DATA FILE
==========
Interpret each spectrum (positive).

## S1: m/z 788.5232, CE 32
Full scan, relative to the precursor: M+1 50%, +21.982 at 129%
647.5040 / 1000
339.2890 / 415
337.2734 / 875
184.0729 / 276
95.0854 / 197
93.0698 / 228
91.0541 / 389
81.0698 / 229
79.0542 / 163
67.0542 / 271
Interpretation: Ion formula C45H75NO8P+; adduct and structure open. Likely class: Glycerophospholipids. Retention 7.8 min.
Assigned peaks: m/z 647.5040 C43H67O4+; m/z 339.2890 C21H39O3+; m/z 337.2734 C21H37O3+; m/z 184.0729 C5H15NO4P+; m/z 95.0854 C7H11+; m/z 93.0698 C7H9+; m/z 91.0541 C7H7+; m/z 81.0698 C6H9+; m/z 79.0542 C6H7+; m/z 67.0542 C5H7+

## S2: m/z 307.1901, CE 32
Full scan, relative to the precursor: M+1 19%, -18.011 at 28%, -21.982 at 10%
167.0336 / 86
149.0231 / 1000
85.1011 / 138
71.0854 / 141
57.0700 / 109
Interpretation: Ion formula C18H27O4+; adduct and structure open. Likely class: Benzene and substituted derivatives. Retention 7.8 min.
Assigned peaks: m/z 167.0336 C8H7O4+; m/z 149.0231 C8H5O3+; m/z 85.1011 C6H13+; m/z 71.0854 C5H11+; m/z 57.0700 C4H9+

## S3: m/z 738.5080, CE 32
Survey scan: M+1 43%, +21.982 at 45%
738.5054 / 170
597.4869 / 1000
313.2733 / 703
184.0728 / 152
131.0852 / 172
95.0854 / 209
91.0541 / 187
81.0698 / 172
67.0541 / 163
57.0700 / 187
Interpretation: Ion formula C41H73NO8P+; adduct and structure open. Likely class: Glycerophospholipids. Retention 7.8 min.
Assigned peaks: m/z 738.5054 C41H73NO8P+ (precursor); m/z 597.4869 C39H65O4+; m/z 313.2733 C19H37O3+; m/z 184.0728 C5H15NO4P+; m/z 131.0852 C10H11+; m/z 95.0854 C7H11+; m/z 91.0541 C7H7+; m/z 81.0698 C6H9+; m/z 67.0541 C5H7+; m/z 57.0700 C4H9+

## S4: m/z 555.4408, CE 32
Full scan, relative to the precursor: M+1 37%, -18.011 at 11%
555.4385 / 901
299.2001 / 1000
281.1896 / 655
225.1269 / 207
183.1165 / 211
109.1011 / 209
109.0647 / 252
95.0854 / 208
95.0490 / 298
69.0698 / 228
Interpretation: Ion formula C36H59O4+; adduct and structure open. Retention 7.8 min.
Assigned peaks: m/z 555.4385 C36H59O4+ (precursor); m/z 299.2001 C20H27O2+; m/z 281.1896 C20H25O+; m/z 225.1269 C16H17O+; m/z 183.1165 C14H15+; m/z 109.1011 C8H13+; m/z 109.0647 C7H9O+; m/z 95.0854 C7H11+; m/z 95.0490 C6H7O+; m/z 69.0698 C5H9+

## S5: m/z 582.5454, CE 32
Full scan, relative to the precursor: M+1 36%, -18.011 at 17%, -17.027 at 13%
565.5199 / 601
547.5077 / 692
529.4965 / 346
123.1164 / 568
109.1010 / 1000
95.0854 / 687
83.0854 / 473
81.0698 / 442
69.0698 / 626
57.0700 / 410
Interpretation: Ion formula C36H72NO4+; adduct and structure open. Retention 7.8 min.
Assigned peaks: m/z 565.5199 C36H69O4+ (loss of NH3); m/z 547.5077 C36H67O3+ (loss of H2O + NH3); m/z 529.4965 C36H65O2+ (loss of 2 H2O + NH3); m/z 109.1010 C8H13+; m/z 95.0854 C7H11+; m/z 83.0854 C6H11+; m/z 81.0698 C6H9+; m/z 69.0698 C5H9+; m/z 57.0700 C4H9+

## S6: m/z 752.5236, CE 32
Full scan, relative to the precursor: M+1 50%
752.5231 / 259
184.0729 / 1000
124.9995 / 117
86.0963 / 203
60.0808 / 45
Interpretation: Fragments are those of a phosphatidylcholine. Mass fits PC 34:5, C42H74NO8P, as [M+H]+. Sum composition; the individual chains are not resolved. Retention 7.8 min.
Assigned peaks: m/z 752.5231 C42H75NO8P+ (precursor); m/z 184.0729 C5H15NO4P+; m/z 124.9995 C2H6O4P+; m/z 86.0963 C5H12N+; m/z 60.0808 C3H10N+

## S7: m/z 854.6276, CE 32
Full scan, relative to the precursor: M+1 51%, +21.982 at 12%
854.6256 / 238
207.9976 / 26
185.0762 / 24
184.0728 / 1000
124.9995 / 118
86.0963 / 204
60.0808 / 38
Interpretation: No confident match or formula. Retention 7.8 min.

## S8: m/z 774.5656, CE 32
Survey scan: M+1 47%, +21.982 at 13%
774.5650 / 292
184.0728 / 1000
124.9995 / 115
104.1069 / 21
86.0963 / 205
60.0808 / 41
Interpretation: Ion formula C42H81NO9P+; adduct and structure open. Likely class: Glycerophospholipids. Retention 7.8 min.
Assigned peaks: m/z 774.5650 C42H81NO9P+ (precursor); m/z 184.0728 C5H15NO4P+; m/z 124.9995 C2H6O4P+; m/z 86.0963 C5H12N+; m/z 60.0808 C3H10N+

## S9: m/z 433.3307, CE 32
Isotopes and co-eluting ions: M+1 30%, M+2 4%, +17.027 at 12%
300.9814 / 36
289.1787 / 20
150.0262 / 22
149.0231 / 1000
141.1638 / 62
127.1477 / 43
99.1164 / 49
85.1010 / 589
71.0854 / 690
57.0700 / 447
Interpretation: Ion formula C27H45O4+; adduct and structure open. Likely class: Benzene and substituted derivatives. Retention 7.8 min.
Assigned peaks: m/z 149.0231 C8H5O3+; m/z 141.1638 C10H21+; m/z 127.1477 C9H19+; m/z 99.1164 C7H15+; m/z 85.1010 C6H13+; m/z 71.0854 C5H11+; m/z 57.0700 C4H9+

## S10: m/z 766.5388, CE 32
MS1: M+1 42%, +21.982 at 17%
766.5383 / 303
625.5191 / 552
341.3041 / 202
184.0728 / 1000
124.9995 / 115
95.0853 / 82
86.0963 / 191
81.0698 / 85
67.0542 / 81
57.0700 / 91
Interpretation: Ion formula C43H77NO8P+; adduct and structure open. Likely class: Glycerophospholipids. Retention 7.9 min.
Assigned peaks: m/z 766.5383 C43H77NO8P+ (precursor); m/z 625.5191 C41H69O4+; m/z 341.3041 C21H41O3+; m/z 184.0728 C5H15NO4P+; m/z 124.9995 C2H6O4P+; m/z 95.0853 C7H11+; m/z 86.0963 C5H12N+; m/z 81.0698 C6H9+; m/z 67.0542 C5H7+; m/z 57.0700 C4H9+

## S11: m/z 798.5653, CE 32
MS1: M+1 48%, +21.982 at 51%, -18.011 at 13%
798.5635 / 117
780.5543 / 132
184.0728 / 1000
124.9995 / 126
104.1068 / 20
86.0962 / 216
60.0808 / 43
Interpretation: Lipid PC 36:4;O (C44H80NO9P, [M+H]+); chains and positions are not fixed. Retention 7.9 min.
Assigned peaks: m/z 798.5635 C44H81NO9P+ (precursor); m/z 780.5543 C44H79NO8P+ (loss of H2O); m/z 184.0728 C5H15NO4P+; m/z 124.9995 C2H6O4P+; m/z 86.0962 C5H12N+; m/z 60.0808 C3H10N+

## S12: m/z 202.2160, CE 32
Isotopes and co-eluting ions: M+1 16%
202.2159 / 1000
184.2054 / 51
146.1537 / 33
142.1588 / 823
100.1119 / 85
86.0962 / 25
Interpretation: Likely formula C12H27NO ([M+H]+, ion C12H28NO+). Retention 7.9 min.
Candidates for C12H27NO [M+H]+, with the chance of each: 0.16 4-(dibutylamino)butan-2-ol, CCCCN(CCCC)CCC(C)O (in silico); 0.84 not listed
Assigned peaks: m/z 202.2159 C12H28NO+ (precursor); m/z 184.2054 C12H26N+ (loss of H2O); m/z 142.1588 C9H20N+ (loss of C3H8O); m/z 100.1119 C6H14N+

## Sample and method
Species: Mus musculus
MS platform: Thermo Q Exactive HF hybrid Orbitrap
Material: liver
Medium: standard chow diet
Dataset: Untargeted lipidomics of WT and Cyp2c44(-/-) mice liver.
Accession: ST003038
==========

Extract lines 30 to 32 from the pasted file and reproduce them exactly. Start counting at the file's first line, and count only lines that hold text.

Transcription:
184.0728 / 152
131.0852 / 172
95.0854 / 209